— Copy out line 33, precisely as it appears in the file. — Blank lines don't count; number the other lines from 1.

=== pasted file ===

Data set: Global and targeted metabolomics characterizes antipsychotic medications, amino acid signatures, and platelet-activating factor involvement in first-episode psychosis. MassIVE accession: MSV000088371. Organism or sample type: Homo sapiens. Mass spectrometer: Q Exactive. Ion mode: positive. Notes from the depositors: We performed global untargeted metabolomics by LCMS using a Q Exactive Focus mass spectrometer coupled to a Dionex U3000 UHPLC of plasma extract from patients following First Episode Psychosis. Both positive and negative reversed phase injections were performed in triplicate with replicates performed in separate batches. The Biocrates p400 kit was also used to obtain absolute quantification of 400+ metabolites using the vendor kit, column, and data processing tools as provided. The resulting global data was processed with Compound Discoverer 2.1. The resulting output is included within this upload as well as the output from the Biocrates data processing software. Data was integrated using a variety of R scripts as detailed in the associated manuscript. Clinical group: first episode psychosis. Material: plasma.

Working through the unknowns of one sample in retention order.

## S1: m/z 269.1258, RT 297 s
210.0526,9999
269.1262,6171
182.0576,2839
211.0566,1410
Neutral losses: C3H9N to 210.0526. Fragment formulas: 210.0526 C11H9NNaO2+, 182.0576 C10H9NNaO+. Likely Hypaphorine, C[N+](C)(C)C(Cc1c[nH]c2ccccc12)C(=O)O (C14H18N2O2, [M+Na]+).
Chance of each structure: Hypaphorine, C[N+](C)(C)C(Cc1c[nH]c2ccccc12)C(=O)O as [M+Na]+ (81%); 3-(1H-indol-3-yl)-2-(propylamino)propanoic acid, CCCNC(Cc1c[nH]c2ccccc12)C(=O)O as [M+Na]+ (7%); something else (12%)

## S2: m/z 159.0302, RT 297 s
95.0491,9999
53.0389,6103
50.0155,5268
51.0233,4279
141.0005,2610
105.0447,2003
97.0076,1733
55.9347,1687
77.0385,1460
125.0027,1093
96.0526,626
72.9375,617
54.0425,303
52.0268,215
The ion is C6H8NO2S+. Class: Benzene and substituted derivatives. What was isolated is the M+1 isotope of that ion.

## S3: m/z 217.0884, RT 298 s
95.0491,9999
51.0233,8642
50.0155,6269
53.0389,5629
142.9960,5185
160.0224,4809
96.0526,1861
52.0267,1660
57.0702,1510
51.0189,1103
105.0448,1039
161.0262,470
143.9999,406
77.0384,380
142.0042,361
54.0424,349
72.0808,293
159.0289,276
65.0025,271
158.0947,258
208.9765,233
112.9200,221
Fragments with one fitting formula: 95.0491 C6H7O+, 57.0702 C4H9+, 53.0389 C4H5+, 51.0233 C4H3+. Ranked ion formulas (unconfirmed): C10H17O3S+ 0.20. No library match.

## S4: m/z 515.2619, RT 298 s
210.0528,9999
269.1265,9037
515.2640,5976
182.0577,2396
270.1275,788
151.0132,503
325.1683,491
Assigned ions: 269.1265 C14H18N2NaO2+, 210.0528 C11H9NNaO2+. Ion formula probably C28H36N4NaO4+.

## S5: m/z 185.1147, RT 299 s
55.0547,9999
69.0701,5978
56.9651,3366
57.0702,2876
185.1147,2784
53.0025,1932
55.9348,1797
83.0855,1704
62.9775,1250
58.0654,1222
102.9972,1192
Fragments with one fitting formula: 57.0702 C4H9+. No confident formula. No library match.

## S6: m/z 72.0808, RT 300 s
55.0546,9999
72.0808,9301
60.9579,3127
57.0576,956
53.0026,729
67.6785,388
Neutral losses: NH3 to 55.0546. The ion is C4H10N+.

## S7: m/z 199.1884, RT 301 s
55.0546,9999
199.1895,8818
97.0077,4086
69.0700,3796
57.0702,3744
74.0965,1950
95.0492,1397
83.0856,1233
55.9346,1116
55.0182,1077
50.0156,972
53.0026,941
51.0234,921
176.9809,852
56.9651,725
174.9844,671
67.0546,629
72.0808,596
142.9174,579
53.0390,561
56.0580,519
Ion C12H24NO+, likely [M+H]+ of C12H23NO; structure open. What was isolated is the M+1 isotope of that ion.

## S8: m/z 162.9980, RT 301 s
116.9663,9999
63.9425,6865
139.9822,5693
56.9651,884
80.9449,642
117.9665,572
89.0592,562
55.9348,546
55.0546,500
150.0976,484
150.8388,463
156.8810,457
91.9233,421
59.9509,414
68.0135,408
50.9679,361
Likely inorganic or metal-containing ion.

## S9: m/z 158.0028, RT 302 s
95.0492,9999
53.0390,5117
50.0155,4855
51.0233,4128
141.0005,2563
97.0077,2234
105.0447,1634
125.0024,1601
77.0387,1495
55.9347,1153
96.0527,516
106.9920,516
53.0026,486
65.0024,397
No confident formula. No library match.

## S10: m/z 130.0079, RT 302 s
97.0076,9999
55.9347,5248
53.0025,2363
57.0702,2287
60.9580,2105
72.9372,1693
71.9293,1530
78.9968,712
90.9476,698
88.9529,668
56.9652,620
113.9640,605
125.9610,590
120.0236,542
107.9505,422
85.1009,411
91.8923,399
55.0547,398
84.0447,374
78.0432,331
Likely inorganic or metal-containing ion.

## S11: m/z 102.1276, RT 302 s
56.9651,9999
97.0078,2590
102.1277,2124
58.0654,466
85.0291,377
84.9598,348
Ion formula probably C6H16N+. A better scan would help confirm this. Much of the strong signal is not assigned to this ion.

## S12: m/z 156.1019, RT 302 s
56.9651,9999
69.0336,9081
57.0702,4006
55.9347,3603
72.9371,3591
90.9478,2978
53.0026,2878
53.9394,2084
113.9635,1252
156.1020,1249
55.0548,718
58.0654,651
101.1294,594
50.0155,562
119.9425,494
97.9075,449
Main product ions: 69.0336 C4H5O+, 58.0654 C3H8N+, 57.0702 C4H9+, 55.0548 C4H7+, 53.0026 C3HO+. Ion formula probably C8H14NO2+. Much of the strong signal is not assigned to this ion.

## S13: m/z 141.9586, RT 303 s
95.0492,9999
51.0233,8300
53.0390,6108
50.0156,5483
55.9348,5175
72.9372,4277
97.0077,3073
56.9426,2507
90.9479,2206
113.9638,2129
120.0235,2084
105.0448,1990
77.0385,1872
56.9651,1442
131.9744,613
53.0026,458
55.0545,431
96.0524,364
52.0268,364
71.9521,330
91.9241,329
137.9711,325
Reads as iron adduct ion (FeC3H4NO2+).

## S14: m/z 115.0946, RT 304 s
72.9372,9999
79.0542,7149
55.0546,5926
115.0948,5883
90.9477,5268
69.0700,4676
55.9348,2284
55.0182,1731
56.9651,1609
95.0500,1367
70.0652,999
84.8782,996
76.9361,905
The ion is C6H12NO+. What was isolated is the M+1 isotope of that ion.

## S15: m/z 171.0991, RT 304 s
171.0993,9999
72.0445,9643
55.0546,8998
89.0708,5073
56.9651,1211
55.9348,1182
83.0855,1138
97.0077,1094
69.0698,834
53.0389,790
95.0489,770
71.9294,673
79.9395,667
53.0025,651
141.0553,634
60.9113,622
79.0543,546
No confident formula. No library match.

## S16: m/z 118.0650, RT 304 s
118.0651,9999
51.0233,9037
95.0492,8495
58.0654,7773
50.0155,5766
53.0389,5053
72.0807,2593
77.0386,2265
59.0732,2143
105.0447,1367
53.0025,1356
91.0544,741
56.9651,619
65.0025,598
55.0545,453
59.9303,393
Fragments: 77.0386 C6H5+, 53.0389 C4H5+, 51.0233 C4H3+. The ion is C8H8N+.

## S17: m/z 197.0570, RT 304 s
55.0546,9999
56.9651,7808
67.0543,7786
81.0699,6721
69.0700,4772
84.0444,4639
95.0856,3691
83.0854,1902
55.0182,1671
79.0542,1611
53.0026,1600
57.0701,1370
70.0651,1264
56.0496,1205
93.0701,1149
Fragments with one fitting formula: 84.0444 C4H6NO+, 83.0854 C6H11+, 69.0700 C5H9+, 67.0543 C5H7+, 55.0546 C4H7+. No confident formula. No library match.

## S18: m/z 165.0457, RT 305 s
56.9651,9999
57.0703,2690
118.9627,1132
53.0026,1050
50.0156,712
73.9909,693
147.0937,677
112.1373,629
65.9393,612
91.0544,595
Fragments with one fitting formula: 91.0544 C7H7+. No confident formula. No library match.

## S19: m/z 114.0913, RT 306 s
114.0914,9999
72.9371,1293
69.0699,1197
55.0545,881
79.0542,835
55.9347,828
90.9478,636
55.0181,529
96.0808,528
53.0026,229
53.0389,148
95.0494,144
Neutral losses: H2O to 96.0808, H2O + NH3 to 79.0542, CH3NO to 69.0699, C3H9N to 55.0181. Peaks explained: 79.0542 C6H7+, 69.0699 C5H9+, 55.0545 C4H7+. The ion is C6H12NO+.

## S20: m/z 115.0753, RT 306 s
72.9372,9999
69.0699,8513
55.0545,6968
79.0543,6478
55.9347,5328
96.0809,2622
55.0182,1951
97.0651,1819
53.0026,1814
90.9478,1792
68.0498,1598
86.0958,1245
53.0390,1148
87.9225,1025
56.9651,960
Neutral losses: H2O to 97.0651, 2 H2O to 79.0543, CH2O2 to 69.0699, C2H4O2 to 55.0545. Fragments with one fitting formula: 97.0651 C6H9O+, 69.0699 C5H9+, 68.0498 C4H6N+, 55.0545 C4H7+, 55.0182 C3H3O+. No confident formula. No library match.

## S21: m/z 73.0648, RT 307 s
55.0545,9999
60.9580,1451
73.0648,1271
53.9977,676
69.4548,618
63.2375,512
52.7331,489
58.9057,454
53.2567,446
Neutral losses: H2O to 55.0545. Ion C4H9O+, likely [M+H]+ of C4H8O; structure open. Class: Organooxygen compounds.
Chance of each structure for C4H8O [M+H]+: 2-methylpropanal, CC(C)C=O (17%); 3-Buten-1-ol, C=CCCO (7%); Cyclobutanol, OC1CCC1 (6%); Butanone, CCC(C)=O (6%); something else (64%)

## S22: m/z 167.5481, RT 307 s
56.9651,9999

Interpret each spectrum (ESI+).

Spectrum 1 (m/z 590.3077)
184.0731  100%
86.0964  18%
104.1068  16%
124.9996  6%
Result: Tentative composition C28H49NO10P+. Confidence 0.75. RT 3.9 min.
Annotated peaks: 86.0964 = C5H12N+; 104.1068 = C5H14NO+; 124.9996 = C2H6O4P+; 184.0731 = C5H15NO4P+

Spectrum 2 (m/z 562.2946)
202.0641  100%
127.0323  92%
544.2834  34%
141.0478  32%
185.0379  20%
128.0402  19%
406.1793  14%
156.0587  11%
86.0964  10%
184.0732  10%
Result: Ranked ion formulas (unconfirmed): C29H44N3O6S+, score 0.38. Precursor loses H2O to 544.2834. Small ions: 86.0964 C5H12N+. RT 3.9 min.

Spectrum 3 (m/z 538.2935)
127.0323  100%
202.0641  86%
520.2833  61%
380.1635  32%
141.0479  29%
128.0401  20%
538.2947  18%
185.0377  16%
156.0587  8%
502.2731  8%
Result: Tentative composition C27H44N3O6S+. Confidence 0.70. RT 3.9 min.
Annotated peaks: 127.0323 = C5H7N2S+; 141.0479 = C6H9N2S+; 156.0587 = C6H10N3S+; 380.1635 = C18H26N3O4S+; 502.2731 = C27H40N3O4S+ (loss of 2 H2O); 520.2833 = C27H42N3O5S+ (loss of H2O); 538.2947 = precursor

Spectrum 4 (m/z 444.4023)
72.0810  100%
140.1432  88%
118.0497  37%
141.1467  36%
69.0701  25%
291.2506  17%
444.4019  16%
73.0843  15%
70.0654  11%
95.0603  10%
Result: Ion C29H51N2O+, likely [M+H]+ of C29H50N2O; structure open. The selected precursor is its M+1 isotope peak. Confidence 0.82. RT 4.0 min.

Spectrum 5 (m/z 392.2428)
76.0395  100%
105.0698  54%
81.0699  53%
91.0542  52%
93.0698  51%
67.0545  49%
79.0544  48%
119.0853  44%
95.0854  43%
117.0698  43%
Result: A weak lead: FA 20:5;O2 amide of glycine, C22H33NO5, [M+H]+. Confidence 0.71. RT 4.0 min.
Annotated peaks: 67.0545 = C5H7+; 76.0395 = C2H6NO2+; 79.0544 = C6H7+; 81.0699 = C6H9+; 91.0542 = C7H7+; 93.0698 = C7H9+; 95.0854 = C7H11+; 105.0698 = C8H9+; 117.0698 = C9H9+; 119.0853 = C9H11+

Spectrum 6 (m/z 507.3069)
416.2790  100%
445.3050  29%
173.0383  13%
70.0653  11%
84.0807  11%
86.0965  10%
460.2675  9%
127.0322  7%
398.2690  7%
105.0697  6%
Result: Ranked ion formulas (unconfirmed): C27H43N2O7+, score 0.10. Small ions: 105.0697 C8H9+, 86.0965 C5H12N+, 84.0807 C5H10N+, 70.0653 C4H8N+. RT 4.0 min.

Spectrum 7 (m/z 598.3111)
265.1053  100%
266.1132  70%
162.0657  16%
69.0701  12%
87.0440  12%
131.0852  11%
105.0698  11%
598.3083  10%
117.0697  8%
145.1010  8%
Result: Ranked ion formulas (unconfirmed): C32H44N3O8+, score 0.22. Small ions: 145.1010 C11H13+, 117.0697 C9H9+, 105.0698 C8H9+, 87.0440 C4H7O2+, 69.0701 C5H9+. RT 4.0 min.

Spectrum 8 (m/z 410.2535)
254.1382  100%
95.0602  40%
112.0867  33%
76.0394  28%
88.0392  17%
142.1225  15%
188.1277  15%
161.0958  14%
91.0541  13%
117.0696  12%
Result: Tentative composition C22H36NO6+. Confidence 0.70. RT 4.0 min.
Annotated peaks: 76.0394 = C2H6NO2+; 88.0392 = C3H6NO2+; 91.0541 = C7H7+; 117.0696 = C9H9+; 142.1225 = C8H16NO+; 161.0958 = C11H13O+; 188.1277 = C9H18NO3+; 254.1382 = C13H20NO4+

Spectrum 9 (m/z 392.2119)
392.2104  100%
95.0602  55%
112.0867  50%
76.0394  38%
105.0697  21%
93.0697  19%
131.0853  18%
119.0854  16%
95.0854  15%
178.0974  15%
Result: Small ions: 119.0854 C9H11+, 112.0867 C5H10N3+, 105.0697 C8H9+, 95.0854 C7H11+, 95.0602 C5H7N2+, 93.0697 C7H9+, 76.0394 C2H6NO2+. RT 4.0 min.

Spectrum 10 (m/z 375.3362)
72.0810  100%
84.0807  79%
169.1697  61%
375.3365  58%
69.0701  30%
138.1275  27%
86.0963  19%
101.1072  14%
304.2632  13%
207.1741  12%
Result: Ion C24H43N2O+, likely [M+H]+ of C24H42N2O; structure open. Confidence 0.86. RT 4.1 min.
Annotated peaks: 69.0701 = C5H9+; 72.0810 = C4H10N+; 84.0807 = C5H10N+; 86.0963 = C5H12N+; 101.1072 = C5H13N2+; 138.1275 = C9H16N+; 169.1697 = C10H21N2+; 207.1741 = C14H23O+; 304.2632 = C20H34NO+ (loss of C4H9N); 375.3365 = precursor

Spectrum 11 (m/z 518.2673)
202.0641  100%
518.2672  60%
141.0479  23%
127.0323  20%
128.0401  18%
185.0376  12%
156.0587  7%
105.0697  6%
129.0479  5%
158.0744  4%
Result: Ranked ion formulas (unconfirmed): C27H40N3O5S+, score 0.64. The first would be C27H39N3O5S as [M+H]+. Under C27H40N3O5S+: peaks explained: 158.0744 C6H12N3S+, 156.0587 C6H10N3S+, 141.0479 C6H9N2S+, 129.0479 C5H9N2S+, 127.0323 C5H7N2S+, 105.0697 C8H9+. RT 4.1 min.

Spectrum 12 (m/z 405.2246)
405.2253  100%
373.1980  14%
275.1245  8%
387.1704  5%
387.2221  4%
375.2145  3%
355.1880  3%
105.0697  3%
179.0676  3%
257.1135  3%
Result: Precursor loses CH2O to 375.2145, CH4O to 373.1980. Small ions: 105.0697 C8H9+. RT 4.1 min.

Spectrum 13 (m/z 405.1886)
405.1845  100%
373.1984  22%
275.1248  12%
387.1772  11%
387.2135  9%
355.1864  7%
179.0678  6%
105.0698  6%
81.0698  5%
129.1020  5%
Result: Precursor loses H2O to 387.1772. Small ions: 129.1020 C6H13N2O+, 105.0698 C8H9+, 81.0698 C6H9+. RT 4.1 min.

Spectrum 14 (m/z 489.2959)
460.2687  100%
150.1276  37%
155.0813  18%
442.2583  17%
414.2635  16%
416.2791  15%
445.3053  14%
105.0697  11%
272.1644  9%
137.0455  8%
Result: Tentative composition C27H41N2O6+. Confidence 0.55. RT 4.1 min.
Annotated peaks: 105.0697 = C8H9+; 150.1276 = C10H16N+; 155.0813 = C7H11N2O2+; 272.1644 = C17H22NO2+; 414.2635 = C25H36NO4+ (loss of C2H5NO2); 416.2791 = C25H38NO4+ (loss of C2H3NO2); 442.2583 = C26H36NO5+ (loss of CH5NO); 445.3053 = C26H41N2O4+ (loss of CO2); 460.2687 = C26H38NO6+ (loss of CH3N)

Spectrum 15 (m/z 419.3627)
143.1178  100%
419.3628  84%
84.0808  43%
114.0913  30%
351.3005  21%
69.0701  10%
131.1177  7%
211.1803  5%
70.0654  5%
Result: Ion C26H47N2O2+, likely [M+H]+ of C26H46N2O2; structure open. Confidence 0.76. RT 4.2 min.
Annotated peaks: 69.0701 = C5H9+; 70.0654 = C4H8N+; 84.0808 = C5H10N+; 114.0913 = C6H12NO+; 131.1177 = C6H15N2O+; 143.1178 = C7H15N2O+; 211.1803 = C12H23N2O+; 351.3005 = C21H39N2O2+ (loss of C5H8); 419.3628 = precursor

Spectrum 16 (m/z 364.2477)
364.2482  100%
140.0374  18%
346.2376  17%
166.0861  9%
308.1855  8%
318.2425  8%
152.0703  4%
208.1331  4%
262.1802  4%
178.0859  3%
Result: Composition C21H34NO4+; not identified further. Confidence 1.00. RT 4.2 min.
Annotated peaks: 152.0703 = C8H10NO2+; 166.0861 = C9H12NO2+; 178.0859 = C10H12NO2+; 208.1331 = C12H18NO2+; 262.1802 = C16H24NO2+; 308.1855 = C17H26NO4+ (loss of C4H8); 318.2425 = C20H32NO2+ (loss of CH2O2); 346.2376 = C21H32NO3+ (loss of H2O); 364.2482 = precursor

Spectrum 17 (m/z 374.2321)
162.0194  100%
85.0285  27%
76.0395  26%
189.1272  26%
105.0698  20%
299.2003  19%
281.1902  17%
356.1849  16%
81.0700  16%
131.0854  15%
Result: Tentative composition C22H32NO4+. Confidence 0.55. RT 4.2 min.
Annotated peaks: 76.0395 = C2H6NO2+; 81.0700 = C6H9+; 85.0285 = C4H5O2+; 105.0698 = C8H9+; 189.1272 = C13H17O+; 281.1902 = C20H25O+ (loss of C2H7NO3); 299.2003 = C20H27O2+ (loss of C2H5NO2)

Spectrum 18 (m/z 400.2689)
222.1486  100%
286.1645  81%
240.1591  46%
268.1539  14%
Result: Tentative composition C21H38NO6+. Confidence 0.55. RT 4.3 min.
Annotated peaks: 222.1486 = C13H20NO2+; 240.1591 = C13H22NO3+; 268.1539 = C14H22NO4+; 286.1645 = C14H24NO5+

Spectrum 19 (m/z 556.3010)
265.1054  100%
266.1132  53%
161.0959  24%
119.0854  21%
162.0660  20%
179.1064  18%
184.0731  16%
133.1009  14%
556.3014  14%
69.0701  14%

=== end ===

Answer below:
96.0526,1861